While various arrangements and features of the present invention have been illustrated and described, the present invention includes all modifications and variations which may be evident from the claims.
|Cited Patent||Filing date||Publication date||Applicant||Title|
|US3060314 *||Jun 15, 1959||Oct 23, 1962||Philips Corp||Device for x-ray spectrochemical analysis by means of fluorescent radiation|
|US3397312 *||Aug 16, 1965||Aug 13, 1968||Hitachi Ltd||Laminated chi-ray analyzing crystal wherein the respective laminations have different lattice spacings|
|US3980568 *||Oct 17, 1975||Sep 14, 1976||Hankison Corporation||Radiation detection system|
|Citing Patent||Filing date||Publication date||Applicant||Title|
|US4698833 *||May 14, 1985||Oct 6, 1987||Energy Conversion Devices, Inc.||Subassembly, method and system for monochromatizing X-rays|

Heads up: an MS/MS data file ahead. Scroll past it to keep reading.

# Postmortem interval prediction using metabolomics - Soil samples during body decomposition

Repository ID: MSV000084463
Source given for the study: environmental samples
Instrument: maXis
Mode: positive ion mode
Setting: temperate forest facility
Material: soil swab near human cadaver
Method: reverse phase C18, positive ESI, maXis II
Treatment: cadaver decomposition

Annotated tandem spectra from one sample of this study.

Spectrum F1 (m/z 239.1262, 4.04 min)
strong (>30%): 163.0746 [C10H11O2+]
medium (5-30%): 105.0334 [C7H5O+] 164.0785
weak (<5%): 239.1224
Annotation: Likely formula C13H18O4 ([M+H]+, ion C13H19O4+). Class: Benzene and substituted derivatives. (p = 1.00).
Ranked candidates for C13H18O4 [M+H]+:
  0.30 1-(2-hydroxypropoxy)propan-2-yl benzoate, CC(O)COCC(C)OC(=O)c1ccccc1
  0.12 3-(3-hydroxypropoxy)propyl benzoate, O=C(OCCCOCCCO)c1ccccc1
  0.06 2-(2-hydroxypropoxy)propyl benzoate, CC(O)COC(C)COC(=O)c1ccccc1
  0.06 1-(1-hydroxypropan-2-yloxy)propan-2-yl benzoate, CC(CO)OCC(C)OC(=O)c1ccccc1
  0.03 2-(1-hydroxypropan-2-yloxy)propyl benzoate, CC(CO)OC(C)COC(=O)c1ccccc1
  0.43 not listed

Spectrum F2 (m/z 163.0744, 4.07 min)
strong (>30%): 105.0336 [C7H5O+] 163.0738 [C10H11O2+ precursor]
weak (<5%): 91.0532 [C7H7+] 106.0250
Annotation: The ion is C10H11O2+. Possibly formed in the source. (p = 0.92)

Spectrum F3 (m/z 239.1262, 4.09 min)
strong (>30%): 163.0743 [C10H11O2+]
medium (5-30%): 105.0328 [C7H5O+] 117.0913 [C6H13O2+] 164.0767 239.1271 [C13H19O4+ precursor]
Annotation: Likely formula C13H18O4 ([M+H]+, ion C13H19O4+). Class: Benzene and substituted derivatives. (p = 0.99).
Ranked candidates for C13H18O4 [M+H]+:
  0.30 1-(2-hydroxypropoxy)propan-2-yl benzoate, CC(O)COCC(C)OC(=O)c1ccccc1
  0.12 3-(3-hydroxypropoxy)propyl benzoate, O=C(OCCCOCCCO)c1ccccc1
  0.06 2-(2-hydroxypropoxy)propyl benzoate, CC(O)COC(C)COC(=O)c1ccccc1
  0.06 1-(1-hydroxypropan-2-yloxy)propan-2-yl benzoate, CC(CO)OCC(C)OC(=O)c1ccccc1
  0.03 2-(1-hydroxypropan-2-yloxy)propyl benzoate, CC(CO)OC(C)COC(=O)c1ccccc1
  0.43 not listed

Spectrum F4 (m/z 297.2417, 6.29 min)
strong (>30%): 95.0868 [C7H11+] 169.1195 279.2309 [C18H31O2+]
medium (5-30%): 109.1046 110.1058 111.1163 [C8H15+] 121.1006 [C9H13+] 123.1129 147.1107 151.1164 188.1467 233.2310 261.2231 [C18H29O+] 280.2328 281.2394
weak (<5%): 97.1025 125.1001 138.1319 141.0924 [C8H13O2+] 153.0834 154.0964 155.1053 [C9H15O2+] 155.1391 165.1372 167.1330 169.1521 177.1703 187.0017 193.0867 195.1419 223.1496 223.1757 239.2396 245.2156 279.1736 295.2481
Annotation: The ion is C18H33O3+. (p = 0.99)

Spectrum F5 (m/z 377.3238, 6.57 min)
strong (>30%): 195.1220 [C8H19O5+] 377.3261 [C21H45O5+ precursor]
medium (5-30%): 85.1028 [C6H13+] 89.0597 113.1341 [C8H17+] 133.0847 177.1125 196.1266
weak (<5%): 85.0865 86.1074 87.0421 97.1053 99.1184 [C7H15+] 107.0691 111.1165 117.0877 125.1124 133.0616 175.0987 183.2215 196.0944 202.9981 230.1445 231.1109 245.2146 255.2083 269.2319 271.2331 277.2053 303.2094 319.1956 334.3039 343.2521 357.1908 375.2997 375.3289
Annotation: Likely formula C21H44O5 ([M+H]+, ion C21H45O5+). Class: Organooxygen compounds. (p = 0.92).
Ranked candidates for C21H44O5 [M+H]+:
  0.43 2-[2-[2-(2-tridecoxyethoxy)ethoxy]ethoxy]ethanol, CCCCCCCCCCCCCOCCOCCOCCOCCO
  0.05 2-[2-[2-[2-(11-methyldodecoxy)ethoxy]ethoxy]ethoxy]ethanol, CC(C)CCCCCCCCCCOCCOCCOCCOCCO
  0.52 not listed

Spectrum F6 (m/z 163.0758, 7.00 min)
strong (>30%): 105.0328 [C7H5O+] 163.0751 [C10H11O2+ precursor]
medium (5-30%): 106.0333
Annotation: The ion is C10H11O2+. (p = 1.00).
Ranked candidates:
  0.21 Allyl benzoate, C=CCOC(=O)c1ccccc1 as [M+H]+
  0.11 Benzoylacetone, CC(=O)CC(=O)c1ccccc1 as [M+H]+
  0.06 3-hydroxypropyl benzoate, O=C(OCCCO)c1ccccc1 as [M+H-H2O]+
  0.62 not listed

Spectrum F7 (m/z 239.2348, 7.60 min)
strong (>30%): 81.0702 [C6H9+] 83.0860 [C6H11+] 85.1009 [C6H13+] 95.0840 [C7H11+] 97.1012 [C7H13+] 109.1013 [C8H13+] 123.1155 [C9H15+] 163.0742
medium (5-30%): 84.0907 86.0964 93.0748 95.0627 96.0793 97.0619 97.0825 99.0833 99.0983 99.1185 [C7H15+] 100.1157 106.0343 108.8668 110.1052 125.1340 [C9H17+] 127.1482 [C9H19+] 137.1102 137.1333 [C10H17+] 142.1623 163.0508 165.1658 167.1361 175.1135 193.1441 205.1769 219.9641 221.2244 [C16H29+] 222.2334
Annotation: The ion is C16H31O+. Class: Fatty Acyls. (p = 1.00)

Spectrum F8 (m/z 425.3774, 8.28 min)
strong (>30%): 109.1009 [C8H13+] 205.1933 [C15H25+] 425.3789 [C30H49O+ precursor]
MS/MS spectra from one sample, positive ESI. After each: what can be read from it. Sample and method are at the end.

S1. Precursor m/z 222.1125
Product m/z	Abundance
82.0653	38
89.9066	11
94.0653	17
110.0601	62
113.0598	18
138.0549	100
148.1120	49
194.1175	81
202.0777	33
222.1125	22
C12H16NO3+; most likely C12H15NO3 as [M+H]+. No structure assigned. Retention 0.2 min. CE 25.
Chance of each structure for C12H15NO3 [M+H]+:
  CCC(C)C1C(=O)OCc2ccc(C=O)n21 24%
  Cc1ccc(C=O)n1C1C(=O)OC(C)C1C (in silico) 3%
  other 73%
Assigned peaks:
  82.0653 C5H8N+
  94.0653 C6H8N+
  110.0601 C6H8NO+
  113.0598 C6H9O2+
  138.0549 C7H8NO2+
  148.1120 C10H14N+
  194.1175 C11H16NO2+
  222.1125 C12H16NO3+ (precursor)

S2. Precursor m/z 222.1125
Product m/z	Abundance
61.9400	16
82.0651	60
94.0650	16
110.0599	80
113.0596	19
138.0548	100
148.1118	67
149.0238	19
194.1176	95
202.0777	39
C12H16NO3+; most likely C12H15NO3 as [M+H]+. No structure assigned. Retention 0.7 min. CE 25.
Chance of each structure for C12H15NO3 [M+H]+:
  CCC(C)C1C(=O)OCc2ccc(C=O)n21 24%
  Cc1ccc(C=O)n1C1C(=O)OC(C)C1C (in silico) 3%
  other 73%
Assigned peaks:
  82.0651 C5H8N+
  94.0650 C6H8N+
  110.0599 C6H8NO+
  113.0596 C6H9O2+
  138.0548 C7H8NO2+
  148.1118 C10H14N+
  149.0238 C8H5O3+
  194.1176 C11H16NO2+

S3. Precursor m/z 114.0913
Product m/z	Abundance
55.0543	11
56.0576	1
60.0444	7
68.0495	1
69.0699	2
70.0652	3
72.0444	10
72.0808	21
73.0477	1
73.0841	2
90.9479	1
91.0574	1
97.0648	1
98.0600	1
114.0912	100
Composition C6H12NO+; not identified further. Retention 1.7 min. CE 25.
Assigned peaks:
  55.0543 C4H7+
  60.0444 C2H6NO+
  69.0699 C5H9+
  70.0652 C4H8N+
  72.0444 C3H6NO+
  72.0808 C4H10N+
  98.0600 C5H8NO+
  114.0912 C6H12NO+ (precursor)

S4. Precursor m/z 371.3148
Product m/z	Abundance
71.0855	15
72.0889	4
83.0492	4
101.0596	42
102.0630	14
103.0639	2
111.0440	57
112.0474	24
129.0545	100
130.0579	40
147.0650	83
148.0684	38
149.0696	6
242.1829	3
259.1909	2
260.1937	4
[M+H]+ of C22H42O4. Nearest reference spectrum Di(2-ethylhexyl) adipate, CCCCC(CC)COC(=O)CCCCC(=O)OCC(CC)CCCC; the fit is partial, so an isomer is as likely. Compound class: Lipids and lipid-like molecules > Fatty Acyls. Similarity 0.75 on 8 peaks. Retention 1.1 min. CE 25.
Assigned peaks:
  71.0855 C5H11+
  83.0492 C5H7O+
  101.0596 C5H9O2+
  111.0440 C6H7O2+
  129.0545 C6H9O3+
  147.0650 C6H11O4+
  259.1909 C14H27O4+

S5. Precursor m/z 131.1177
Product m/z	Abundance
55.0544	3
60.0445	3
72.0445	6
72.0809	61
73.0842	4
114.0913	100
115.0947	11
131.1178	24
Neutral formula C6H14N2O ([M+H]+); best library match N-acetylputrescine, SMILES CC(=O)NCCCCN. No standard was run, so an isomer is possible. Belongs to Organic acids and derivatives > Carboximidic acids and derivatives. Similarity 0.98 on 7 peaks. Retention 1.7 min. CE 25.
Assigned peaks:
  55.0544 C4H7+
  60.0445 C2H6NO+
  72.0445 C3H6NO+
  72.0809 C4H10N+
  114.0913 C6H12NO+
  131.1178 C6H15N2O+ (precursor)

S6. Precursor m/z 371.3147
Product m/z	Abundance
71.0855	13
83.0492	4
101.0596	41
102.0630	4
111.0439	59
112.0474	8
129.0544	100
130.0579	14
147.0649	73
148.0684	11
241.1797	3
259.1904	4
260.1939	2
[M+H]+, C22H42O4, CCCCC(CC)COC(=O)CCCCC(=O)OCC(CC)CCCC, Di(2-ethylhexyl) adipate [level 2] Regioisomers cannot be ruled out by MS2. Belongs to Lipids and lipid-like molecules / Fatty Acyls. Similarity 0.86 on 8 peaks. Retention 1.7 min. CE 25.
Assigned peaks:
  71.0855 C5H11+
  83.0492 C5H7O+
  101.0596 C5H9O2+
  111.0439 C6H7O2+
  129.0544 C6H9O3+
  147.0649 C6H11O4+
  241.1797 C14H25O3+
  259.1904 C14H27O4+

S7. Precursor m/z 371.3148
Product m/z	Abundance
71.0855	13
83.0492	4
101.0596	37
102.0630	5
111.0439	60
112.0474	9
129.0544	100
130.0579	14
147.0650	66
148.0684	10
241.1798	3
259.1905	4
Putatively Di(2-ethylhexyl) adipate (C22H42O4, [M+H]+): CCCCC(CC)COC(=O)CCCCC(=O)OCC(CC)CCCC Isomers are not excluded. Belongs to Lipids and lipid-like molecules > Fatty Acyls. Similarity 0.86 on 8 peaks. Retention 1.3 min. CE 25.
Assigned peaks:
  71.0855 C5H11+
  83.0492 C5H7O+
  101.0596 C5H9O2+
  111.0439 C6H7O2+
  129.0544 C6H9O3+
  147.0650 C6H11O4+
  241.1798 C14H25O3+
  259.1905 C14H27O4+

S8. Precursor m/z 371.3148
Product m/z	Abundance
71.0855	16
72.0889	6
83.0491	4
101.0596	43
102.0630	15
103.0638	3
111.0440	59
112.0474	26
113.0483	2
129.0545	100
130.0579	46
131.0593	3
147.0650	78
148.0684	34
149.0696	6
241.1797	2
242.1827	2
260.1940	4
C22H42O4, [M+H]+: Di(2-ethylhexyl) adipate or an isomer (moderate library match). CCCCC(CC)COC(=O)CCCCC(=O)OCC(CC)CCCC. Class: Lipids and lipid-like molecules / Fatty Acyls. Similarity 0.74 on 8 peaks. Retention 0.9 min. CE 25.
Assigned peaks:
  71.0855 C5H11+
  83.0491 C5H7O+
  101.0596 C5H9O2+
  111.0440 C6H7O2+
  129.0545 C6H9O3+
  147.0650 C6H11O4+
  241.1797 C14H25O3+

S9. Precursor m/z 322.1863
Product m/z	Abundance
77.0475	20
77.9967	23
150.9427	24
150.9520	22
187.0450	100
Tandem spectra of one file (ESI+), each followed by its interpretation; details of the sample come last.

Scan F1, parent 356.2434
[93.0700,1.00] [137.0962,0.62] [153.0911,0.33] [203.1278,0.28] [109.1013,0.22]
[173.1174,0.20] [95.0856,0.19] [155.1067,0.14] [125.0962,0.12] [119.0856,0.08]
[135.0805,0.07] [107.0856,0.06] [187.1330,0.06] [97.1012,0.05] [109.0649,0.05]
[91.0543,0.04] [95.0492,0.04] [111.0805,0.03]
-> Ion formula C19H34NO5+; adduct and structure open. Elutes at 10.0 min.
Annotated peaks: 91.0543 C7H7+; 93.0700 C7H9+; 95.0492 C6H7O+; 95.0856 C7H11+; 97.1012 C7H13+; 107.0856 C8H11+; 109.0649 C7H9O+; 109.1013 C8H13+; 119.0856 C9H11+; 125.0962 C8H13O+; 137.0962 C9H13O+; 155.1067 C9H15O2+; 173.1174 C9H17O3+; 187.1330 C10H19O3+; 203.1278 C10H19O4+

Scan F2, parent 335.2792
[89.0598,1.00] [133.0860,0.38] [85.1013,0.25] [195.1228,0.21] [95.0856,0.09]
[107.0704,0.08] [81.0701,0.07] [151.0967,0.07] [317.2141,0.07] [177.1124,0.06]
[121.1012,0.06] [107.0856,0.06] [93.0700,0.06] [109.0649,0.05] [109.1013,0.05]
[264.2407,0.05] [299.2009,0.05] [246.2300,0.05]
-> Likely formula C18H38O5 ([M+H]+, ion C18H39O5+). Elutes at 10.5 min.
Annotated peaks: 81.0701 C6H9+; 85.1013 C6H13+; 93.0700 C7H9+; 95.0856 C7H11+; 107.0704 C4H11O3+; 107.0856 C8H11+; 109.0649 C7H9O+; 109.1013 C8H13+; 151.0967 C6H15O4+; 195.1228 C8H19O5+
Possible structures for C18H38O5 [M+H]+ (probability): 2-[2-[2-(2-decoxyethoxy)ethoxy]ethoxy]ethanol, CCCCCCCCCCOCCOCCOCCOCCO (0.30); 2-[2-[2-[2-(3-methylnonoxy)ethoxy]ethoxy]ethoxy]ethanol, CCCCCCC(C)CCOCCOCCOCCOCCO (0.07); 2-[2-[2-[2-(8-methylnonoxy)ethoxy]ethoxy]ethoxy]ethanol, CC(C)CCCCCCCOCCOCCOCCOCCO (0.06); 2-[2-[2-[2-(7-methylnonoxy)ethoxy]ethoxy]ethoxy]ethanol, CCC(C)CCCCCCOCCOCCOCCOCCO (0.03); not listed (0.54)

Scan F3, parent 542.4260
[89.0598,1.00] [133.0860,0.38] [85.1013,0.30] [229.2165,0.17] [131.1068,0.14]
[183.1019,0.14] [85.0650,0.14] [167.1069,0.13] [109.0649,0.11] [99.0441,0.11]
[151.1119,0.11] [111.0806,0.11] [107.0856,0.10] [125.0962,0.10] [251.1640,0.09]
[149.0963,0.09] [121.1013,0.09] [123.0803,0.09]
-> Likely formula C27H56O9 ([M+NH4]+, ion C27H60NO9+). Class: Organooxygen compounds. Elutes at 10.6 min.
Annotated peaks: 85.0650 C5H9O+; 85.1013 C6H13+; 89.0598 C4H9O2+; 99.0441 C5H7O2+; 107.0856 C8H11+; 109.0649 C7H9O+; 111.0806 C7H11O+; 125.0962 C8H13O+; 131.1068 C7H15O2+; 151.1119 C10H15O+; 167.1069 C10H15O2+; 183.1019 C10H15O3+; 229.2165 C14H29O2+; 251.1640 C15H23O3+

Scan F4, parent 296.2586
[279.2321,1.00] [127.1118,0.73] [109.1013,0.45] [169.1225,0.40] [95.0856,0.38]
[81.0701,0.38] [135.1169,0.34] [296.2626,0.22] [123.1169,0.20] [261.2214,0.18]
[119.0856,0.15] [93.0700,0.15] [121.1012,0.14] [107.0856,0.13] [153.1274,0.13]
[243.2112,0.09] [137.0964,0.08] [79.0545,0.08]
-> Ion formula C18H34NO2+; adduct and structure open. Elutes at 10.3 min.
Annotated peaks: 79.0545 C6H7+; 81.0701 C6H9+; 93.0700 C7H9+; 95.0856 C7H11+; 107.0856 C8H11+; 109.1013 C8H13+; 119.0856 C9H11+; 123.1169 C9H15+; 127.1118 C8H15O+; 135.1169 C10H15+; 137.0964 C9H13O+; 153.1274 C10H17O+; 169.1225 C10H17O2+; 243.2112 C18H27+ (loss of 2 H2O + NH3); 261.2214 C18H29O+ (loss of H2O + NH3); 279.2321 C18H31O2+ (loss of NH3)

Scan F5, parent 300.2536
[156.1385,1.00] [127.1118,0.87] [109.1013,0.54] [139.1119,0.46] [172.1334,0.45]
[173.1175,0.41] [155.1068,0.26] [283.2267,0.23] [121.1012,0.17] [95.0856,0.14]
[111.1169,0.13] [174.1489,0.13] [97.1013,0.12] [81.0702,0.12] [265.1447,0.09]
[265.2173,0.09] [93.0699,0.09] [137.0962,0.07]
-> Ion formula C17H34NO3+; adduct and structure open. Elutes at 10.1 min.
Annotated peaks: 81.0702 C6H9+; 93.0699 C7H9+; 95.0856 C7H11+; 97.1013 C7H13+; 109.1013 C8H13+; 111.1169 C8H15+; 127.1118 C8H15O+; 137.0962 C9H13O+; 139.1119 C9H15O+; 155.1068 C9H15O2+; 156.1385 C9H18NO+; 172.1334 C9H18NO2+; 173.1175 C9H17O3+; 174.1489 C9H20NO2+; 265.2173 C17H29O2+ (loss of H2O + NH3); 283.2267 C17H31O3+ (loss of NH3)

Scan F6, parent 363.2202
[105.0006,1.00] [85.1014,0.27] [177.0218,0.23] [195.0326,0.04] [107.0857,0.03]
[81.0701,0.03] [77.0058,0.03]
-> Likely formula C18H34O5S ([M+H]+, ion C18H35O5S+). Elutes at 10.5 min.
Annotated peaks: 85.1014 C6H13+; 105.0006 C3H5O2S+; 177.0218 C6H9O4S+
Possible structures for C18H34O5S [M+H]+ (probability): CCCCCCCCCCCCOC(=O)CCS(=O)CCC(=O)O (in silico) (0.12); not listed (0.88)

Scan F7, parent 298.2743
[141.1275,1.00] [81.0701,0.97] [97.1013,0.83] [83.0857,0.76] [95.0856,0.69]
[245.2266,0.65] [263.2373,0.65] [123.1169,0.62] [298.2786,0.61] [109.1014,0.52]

|US4752945 *||Nov 17, 1986||Jun 21, 1988||North American Philips Corp.||Double crystal X-ray spectrometer|
|US4796284 *||Nov 10, 1986||Jan 3, 1989||North American Philips Corporation||Polycrystalline X-ray spectrometer|
|US4884290 *||Oct 11, 1985||Nov 28, 1989||The Furukawa Electric Company, Ltd.||Method of analyzing composition of optical fiber base material to be measured by radioactive rays|
|US5912940 *||Jun 9, 1997||Jun 15, 1999||O'hara; David||Combination wavelength and energy dispersive x-ray spectrometer|
|US6664541||Nov 21, 2001||Dec 16, 2003||Kla Tencor Technologies Corporation||Methods and apparatus for defect localization|
|US6787773||Oct 23, 2000||Sep 7, 2004||Kla-Tencor Corporation||Film thickness measurement using electron-beam induced x-ray microanalysis|
|US6801596||Nov 21, 2001||Oct 5, 2004||Kla-Tencor Technologies Corporation||Methods and apparatus for void characterization|
|US6810105||Sep 12, 2002||Oct 26, 2004||Kla-Tencor Technologies Corporation||Methods and apparatus for dishing and erosion characterization|
|US7099437||Sep 22, 2003||Aug 29, 2006||The Johns Hopkins University||Double crystal analyzer linkage|